The world’s busiest billionaire finds the time to tweet at all hours of the day

R
ggplot
Published

November 13, 2022

Elon Musk tweets a lot. Like, a lot. We can quantify it using this Kaggle dataset that contains all of Musk’s tweets between 27 January and 27 October 2022.

``````library(tidyverse)
library(lubridate)
library(ggplot2)

df <- here::here("datasets", "elon.csv") %>%
arrange(Date) %>%
mutate(hour(Date) <- hour(Date) + 1)

# Switch from UTC to UTC-6 (Texas)
hour(df\$Date) <- hour(df\$Date) - 6

df <- df %>%
mutate(
date = date(Date),
hour = hour(Date),
gap = difftime(Date, lag(Date), units = "mins")
)

# Tweets per day: nrow(df) / as.numeric(as.Date("2022-10-27") - as.Date("2022-01-27"))
# Average time between tweets: mean(df\$gap[-1])``````

The timestamps were in UTC, but since Musk seems to reside mostly in Texas, I switched the time zone to UTC-6.

During this 10-month period, Musk sent out about 11 tweets per day. Put another way, he tweeted every 2 hours and 8 minutes for 10 months. Some of the tweets dabble in great power diplomacy, some are poop emojis.

Looking at the sheer volume of tweets Musk produces, I got to wondering: when does this guy work? Elon Musk is famously a workaholic who claims to work 80-90 hours a week. But… is he just tweeting the whole time? Let’s investigate.

First let’s chart his tweets per day to see what we’re dealing with.

Code
``````ggplot(df %>% count(date), aes(x = date, y = n)) +
geom_bar(stat = "identity", width = 1, fill = "#1046b1") +
scale_x_date(date_breaks = "1 month", date_labels = "%b") +
scale_y_continuous(breaks = c(0, 20, 40)) +
theme(
axis.title = element_blank(),
axis.ticks = element_blank(),
axis.text.x = element_text(size = 10, margin = margin(5, 0, 0, 0)),
axis.text.y = element_text(size = 10, margin = margin(0, 5, 0, 0)),
panel.background = element_rect(fill = "gray97"),
panel.grid.major.x = element_blank(),
panel.grid.minor.x = element_blank(),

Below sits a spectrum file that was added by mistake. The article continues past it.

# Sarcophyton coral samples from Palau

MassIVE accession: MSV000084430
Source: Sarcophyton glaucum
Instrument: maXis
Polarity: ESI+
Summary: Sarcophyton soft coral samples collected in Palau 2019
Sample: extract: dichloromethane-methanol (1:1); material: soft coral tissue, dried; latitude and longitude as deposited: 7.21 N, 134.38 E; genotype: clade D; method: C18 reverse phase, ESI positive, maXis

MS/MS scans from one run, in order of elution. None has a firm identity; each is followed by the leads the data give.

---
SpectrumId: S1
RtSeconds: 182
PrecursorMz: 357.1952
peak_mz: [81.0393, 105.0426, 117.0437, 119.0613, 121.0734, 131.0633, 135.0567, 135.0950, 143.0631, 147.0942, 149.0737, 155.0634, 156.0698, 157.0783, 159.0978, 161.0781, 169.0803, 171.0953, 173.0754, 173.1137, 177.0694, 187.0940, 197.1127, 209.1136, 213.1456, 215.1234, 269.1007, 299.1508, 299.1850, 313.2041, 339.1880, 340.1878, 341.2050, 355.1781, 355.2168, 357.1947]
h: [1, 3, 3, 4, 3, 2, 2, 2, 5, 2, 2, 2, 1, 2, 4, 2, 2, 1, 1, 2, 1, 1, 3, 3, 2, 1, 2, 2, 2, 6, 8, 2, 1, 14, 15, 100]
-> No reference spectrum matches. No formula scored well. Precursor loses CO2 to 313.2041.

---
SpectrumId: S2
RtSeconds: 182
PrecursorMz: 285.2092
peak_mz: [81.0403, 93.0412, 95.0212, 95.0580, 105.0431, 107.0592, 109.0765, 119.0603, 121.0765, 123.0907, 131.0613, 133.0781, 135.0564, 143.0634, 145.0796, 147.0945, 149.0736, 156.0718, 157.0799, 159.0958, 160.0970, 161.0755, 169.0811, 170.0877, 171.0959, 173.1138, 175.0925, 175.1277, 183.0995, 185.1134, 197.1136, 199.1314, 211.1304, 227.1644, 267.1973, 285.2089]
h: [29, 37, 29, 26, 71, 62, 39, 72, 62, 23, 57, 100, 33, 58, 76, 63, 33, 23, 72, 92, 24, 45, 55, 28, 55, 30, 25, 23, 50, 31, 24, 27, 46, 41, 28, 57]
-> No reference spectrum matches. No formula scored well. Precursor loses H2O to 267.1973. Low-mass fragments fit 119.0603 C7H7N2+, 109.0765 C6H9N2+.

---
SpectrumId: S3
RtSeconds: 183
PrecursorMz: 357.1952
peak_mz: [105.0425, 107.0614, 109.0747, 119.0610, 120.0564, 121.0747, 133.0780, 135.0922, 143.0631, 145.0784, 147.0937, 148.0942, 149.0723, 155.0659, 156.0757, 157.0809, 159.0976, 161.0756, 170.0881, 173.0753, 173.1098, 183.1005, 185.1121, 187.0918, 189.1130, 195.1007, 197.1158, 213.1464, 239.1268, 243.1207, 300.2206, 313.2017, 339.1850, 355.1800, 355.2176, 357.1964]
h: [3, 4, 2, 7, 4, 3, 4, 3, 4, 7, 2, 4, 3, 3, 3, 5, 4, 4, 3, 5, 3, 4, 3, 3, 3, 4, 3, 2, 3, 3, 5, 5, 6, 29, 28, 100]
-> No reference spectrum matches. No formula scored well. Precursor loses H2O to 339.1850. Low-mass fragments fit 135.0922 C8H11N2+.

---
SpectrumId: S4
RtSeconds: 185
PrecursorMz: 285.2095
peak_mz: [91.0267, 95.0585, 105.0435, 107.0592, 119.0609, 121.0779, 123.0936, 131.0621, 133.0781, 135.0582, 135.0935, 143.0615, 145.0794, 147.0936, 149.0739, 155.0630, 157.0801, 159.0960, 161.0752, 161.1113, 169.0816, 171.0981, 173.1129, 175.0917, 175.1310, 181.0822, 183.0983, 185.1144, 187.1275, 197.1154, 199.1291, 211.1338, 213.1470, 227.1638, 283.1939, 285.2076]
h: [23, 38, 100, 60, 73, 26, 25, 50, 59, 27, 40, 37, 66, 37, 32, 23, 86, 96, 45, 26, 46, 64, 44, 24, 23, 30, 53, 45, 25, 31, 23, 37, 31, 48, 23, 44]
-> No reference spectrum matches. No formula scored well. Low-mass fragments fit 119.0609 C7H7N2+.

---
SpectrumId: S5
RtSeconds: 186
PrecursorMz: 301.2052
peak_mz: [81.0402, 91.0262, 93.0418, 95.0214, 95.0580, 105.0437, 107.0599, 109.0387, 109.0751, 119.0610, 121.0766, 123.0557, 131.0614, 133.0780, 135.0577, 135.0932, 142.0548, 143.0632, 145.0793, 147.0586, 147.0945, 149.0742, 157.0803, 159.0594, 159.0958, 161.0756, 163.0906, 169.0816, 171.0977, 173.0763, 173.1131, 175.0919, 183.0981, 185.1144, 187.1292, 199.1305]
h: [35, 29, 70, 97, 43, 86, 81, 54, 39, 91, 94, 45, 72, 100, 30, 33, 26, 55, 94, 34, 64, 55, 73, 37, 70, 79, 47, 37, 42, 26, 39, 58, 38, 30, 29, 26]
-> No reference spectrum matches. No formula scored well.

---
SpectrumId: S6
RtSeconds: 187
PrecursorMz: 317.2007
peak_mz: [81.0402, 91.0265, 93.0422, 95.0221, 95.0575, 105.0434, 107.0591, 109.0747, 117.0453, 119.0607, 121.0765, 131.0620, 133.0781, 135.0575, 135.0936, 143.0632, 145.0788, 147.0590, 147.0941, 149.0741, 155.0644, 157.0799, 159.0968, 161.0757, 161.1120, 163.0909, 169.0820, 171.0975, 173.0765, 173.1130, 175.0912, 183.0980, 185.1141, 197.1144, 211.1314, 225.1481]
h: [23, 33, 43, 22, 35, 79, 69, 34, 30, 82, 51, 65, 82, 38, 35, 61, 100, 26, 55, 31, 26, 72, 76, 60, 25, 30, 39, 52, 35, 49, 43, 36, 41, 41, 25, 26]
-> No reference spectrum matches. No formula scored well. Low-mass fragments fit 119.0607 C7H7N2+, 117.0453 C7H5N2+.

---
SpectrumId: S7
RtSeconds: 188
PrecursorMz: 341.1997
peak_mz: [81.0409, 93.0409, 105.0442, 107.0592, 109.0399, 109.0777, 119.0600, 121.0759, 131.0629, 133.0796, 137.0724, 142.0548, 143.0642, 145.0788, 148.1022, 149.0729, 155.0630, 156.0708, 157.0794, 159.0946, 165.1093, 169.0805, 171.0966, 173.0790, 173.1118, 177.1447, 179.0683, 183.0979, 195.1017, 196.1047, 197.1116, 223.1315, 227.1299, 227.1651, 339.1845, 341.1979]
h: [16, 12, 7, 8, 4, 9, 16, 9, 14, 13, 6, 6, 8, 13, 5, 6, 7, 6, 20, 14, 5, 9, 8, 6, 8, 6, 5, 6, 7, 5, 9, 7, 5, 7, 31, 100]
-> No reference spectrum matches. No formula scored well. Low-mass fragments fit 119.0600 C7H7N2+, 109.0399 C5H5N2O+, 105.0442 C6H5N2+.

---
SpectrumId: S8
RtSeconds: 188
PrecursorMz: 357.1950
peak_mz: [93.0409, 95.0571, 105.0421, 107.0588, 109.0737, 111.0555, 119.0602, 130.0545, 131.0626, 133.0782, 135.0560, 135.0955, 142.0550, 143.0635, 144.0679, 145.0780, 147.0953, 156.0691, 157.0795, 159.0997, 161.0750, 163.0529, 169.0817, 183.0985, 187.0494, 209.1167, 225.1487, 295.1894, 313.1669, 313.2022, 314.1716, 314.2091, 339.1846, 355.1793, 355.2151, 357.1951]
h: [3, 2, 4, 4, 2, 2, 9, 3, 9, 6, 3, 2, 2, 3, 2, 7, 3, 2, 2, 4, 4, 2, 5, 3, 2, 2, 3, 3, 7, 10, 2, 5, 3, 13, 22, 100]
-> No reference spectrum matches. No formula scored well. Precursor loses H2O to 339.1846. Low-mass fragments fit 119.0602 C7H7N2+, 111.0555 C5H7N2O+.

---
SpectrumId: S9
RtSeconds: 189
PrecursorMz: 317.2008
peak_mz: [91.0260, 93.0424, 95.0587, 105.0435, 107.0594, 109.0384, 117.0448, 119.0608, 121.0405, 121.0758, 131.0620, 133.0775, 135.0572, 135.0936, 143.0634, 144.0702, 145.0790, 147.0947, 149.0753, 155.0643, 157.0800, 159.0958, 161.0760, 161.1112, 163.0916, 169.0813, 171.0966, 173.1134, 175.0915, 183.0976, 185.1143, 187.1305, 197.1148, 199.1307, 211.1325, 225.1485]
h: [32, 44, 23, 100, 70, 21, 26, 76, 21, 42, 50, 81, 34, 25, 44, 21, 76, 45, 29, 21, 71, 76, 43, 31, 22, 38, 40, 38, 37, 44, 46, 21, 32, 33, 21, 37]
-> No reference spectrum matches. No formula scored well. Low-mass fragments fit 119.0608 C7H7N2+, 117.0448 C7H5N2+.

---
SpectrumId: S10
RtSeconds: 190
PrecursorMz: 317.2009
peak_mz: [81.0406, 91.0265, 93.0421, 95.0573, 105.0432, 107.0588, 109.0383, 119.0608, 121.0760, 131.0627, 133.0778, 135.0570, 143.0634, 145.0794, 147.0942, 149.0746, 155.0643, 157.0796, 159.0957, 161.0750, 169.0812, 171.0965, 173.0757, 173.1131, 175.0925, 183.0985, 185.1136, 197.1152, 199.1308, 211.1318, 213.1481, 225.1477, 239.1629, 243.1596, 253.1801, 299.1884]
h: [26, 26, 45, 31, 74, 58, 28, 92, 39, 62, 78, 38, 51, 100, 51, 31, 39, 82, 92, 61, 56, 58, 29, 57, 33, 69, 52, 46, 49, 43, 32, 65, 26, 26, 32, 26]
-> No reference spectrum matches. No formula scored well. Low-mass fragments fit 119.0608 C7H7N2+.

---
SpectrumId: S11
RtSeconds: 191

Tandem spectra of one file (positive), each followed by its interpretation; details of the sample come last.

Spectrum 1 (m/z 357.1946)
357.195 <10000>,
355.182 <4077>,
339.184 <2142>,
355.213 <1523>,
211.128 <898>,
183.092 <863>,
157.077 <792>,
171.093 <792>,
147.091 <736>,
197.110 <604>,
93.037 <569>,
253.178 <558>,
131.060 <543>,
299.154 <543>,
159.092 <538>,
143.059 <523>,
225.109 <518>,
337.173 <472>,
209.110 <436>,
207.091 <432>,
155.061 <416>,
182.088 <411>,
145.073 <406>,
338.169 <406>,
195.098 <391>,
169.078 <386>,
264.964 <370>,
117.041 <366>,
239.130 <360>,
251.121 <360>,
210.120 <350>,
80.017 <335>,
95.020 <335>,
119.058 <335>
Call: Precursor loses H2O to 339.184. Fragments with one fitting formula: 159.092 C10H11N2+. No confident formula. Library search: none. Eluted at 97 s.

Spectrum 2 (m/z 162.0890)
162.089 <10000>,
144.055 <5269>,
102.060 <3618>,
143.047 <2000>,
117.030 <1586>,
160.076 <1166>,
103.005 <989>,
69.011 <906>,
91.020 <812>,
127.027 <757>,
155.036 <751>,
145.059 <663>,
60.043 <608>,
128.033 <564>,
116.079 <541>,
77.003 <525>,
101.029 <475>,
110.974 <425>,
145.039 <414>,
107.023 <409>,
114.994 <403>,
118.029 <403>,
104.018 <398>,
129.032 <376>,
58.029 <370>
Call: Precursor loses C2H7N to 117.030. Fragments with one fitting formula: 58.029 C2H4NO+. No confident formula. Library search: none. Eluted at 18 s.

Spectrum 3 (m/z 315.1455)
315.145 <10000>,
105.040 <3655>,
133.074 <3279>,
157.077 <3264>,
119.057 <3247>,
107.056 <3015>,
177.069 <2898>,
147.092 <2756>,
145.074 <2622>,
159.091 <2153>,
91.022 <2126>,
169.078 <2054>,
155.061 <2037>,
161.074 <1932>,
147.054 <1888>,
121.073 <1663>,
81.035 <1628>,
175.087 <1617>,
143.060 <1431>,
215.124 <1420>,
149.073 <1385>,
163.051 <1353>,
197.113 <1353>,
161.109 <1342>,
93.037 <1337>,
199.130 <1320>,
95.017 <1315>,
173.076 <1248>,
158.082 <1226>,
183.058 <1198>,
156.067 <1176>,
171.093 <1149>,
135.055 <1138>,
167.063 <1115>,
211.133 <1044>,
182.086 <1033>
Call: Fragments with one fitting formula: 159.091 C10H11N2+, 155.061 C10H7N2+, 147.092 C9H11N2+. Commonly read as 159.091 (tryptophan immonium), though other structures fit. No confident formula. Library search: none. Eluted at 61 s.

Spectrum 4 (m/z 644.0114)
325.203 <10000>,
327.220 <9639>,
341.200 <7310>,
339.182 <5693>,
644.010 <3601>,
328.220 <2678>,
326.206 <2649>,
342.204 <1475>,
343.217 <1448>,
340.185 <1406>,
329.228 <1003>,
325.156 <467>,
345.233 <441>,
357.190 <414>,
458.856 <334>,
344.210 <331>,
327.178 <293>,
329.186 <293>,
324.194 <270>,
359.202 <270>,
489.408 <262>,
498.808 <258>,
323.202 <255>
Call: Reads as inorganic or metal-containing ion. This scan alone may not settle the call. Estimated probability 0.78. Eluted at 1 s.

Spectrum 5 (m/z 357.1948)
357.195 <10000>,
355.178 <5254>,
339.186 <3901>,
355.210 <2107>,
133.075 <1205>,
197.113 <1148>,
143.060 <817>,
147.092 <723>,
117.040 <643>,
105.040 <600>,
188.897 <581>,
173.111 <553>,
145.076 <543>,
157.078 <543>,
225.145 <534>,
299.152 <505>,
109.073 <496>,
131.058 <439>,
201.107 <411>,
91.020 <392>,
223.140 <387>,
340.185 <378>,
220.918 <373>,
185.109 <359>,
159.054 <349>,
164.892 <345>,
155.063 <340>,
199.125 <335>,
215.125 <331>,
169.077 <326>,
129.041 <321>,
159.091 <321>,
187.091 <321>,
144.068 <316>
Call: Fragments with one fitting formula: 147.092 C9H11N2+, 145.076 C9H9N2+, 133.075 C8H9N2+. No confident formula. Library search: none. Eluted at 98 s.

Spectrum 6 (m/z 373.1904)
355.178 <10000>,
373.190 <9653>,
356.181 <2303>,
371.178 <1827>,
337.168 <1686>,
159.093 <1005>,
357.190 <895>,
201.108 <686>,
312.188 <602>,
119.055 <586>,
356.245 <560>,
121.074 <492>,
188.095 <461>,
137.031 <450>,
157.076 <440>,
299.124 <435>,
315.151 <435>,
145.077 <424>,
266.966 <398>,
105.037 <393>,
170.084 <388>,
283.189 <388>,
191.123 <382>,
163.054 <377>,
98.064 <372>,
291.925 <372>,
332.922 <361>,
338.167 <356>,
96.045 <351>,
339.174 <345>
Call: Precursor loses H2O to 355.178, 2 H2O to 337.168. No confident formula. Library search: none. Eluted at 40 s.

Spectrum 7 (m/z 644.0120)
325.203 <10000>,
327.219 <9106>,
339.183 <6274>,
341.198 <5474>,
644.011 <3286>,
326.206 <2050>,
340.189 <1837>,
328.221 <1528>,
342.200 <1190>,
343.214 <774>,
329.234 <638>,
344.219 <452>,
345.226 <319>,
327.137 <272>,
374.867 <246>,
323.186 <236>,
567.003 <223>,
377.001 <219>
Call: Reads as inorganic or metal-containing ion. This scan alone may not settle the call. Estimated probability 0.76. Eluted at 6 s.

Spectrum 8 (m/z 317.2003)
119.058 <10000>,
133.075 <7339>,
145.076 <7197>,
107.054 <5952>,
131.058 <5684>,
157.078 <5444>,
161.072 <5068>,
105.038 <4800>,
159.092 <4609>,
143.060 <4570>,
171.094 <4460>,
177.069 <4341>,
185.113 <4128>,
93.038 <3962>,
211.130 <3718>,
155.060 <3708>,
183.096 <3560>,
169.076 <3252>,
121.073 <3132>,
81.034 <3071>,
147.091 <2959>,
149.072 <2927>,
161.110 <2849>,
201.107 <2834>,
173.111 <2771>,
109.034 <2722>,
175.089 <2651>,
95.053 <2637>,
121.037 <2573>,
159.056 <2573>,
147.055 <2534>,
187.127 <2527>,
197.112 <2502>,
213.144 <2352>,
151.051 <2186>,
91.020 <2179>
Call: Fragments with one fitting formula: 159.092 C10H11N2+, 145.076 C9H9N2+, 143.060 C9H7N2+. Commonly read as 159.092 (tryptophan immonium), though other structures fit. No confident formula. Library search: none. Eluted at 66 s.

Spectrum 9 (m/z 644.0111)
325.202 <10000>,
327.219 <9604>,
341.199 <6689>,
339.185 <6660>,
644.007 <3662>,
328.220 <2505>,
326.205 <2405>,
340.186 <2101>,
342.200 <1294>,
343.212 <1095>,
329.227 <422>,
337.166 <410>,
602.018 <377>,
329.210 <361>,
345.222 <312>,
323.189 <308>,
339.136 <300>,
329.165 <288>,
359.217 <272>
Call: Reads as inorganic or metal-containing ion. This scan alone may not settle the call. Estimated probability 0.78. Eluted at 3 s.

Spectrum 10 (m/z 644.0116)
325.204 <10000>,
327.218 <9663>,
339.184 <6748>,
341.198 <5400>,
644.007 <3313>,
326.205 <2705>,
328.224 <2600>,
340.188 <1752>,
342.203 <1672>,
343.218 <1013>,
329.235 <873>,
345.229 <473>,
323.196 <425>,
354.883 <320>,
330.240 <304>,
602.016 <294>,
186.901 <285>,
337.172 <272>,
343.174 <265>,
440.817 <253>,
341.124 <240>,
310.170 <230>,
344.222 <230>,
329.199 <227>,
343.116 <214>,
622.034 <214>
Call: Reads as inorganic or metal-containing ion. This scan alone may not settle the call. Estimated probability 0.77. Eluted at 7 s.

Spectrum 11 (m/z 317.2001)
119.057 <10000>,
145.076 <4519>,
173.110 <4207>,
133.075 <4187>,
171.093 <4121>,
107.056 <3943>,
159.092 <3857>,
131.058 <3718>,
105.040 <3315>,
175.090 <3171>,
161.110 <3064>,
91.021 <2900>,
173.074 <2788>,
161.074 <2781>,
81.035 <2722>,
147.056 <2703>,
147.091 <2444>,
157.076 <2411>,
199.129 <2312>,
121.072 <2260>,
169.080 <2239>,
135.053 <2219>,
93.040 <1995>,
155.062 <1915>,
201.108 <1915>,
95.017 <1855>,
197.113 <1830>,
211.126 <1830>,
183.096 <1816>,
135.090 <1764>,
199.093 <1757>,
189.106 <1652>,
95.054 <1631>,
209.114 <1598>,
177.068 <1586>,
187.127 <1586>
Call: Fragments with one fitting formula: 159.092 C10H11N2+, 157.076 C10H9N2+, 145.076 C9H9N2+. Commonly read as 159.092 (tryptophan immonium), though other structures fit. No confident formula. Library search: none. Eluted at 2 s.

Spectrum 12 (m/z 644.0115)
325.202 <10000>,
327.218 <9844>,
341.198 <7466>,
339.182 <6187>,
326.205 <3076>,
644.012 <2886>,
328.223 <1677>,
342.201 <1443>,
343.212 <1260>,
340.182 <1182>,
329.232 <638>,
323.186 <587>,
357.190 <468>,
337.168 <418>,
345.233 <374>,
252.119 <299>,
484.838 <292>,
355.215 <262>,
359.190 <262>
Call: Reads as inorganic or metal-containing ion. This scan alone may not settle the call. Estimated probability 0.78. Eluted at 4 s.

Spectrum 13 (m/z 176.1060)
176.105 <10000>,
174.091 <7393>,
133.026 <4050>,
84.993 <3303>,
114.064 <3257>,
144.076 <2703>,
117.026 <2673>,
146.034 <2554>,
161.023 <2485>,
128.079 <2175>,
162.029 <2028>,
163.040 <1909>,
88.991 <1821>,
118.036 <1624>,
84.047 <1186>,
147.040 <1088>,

panel.grid.minor.y = element_blank()
)`````` Interestingly, Musk does take breaks from time to time, like a 10-day stretch in late June. Maybe work picked up?

Now let’s plot an hourly histogram of his tweets.

Code
``````ggplot(df, aes(x = hour)) +
geom_histogram(aes(y = after_stat(density)),
binwidth = 1, fill = "#1046b1", color = "gray97", linewidth = 2
) +
scale_x_continuous(breaks = 0:23) +
scale_y_continuous(labels = function(x) paste0(100 * x, "%")) +
theme_minimal(base_family = "karla") +
theme(
axis.title = element_blank(),
axis.ticks = element_blank(),
axis.text.x = element_text(size = 10, margin = margin(5, 0, 0, 0)),
axis.text.y = element_text(size = 10, margin = margin(0, 5, 0, 0)),
panel.background = element_rect(fill = "gray97", color = NA),
panel.grid.major.x = element_blank(),
panel.grid.major.y = element_line(color = "white"),
panel.grid.minor.x = element_blank(),
panel.grid.minor.y = element_blank()
)`````` Wow. It looks like he tweets at pretty much all waking hours of the day. He also seems to not be getting much sleep, with the lull in tweets spanning just 3am to 6am.

Looking through the dataset, what’s more remarkable is that most of his tweets are replies to other tweets. Anyone can tweet 11 tweets per day, but what Musk is doing involves actually browsing Twitter, reading other people’s tweets, and reacting to them. Constantly. All day. Everyday. I suppose an argument can be made that one so thoroughly immersed in the platform (to the point of crippling addiction) is actually well-placed to run said platform. But an argument can also be made that no, what, are you crazy, that’d be a horrible idea.

Here’s a fun data viz exercise to end. Let’s color the bars according to the time of day, with nighttime in blue and daytime in yellow.

Code
``````daycolors <- c(
rep("#1046b1", 5),     # 12am to 4am
rep("#9696d2", 3),     # 5am to 7am
rep("#ffa600", 12),    # 8am to 7pm
rep("#9696d2", 3),     # 8pm to 10pm
rep("#1046b1", 1)      # 11pm
)

ggplot(df, aes(x = hour)) +
geom_histogram(aes(y = after_stat(density)),
binwidth = 1, fill = daycolors, color = "gray97", linewidth = 2.5
) +
labs(
title = "Hourly distribution of Elon Musk's tweets",
subtitle = "January to October 2022"
) +
scale_x_continuous(
breaks = 0:23,
label = paste0(c(12, 1:12, 1:11), ":00")
) +
scale_y_continuous(labels = function(x) paste0(100 * x, "%")) +
theme_minimal(base_family = "karla") +
theme(
plot.title = element_text(size = 16, face = "bold", hjust = .5),
plot.subtitle = element_text(size = 14, hjust = .5, margin = margin(0, 0, 15, 0)),
axis.title = element_blank(),
axis.ticks = element_blank(),
axis.text.x = element_text(size = 12, angle = 90, hjust = 1, vjust = .5, margin = margin(5, 0, 0, 0)),
axis.text.y = element_text(size = 12, margin = margin(0, 5, 0, 0)),
legend.position = "none",
panel.background = element_rect(fill = "gray97", color = NA),
panel.grid.major.x = element_blank(),
panel.grid.major.y = element_line(color = "white"),
panel.grid.minor.x = element_blank(),
panel.grid.minor.y = element_blank()
)``````